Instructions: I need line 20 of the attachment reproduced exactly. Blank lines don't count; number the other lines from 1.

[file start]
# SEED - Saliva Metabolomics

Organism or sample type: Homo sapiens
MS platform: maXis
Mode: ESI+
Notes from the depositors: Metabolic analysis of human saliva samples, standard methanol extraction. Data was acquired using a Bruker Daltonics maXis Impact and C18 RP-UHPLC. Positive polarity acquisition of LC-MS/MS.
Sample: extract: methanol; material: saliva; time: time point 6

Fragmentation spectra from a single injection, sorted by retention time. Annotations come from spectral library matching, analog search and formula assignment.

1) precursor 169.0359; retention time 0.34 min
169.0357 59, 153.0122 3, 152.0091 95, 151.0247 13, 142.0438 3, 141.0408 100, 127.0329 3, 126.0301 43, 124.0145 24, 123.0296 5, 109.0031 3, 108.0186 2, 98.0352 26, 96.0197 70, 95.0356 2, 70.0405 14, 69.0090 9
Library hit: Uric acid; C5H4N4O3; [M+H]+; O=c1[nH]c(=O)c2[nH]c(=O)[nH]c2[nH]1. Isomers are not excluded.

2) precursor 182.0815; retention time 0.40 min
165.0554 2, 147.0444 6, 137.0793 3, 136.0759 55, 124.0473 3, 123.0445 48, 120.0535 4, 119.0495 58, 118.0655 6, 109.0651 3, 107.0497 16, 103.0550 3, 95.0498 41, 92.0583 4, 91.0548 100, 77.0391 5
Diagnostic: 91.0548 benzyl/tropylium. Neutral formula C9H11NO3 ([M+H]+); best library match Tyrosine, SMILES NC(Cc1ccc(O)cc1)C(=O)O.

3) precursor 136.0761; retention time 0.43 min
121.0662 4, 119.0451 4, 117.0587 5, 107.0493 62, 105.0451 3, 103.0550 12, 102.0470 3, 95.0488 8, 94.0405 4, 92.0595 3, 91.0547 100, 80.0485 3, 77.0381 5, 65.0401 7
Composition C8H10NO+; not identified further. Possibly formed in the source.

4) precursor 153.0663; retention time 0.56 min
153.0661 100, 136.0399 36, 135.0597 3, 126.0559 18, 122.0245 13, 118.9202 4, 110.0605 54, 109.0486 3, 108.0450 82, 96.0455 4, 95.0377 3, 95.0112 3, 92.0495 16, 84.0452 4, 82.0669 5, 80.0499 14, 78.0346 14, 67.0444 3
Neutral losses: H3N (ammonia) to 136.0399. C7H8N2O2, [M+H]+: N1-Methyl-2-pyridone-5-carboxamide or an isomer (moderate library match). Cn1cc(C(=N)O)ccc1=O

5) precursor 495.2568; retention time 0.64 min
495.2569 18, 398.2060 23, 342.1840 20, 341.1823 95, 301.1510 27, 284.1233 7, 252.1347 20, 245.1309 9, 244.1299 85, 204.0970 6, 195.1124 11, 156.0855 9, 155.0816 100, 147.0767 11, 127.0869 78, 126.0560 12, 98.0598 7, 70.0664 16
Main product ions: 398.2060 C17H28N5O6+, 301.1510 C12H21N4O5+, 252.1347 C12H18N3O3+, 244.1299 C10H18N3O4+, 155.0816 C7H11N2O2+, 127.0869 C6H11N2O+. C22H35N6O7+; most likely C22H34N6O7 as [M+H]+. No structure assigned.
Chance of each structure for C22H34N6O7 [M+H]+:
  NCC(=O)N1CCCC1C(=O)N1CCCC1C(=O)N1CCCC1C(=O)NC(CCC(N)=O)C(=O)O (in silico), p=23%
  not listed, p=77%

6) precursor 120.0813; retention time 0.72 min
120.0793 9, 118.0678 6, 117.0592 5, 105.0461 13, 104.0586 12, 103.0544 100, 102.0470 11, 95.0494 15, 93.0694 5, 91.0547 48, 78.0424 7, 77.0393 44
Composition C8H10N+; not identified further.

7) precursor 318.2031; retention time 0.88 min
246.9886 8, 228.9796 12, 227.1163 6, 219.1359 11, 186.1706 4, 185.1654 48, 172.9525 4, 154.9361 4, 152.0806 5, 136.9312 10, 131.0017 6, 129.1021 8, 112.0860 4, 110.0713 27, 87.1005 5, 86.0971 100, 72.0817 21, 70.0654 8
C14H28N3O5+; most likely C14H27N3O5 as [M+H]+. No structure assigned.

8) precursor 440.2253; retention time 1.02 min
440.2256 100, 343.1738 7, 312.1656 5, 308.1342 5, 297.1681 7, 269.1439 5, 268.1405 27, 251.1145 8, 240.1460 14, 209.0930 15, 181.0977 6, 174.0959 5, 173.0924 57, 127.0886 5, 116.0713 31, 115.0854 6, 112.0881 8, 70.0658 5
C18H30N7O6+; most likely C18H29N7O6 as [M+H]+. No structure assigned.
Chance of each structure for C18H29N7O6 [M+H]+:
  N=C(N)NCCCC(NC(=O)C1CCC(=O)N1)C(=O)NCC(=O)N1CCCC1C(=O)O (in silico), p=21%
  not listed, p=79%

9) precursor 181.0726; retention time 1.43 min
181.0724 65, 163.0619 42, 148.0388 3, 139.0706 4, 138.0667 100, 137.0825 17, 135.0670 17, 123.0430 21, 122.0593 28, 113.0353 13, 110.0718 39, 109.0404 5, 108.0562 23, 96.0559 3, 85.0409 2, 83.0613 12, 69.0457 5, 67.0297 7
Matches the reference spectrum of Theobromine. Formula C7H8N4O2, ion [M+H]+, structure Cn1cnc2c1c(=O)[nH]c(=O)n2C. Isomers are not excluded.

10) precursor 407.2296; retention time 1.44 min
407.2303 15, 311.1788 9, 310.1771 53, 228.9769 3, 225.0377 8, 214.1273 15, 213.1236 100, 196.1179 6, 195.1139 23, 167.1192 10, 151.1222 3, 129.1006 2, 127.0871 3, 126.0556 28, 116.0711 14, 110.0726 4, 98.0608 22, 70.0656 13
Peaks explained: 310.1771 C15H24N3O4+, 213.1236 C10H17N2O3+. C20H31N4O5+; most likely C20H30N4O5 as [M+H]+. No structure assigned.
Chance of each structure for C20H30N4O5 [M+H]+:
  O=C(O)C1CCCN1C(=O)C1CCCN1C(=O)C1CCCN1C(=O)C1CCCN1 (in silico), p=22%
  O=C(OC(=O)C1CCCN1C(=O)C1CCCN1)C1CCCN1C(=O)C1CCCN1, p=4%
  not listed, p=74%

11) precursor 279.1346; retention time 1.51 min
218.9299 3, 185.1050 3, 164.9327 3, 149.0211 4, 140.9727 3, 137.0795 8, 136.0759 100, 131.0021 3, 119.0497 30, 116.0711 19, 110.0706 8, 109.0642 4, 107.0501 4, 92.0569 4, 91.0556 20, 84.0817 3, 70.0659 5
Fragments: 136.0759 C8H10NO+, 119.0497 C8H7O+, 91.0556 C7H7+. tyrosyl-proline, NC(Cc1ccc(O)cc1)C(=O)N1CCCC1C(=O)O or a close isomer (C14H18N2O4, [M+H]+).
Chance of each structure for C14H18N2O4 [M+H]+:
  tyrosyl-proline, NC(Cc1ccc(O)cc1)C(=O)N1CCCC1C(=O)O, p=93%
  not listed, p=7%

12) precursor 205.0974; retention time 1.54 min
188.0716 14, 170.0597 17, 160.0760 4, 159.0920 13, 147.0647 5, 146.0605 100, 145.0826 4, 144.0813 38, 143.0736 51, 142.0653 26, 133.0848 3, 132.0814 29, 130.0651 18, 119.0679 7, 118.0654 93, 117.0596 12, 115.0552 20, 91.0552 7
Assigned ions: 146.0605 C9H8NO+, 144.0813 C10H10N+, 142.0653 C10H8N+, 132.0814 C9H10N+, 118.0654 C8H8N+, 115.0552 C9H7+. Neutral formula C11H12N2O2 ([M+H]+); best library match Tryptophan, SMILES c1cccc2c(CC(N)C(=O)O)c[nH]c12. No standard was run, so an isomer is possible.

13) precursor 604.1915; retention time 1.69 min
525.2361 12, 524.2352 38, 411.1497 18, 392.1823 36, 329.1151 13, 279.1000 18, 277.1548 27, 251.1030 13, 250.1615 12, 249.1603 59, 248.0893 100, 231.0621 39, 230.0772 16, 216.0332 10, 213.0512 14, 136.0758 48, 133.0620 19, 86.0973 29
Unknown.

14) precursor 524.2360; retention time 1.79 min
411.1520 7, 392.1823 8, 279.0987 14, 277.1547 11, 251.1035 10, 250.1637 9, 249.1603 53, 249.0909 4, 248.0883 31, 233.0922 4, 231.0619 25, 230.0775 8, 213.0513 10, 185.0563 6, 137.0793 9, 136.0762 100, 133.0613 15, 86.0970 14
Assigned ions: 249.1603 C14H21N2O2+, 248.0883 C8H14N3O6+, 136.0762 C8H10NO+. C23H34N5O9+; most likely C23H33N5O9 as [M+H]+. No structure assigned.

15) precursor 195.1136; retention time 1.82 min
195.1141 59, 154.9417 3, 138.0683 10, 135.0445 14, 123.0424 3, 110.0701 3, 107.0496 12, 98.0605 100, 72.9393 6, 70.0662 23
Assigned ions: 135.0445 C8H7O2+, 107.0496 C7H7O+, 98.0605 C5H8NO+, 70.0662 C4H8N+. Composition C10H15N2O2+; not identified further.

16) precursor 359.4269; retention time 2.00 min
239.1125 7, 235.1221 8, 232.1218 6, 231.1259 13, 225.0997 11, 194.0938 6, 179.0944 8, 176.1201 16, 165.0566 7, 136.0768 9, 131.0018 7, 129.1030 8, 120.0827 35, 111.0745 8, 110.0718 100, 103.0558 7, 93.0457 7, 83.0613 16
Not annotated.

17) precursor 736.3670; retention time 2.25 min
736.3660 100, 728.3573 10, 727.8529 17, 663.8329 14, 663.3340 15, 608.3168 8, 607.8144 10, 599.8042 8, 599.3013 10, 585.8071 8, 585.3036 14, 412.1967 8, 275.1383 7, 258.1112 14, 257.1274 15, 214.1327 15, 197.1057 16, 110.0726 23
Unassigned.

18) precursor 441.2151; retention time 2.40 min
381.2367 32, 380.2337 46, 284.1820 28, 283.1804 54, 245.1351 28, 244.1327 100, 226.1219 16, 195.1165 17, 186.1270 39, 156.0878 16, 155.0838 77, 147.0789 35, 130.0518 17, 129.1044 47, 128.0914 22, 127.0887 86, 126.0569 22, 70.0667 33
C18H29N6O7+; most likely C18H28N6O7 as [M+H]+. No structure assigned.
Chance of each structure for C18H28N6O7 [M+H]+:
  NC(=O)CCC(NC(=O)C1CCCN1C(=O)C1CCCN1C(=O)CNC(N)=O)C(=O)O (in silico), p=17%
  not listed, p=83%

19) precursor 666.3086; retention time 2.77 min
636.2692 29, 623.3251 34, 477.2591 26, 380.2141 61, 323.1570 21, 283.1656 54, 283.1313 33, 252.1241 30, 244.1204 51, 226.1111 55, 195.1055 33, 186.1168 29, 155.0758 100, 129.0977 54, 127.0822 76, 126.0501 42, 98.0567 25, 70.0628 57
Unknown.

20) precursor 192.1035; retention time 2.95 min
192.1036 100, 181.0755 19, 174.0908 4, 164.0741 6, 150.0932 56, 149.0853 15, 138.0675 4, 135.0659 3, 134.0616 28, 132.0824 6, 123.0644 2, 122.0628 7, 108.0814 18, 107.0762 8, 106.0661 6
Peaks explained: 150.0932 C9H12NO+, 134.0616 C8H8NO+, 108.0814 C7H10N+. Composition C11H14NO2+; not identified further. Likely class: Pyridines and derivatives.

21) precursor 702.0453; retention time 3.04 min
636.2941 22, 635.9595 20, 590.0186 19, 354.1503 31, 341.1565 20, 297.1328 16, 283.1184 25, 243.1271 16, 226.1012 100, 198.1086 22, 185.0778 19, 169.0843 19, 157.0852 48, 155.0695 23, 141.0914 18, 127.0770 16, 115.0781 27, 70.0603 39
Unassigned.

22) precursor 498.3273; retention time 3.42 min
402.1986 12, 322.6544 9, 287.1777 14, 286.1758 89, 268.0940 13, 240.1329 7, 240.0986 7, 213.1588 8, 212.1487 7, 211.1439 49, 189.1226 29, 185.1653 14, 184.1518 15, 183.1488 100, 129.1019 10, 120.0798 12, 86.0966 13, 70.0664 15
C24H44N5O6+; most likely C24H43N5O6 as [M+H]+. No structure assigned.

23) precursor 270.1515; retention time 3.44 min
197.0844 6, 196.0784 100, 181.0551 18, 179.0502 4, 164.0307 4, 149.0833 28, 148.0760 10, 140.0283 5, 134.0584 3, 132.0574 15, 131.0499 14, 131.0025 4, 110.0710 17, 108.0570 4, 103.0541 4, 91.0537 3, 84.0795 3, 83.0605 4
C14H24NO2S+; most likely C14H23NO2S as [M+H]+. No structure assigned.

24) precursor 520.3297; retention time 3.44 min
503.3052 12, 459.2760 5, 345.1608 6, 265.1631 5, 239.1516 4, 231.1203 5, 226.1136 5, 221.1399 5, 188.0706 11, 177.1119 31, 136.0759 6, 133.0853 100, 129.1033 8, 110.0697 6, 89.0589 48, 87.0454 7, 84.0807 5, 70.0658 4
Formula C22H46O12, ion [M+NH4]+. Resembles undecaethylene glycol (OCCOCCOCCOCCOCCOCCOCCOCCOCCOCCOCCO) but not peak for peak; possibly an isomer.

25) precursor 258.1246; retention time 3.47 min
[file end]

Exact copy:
5) precursor 495.2568; retention time 0.64 min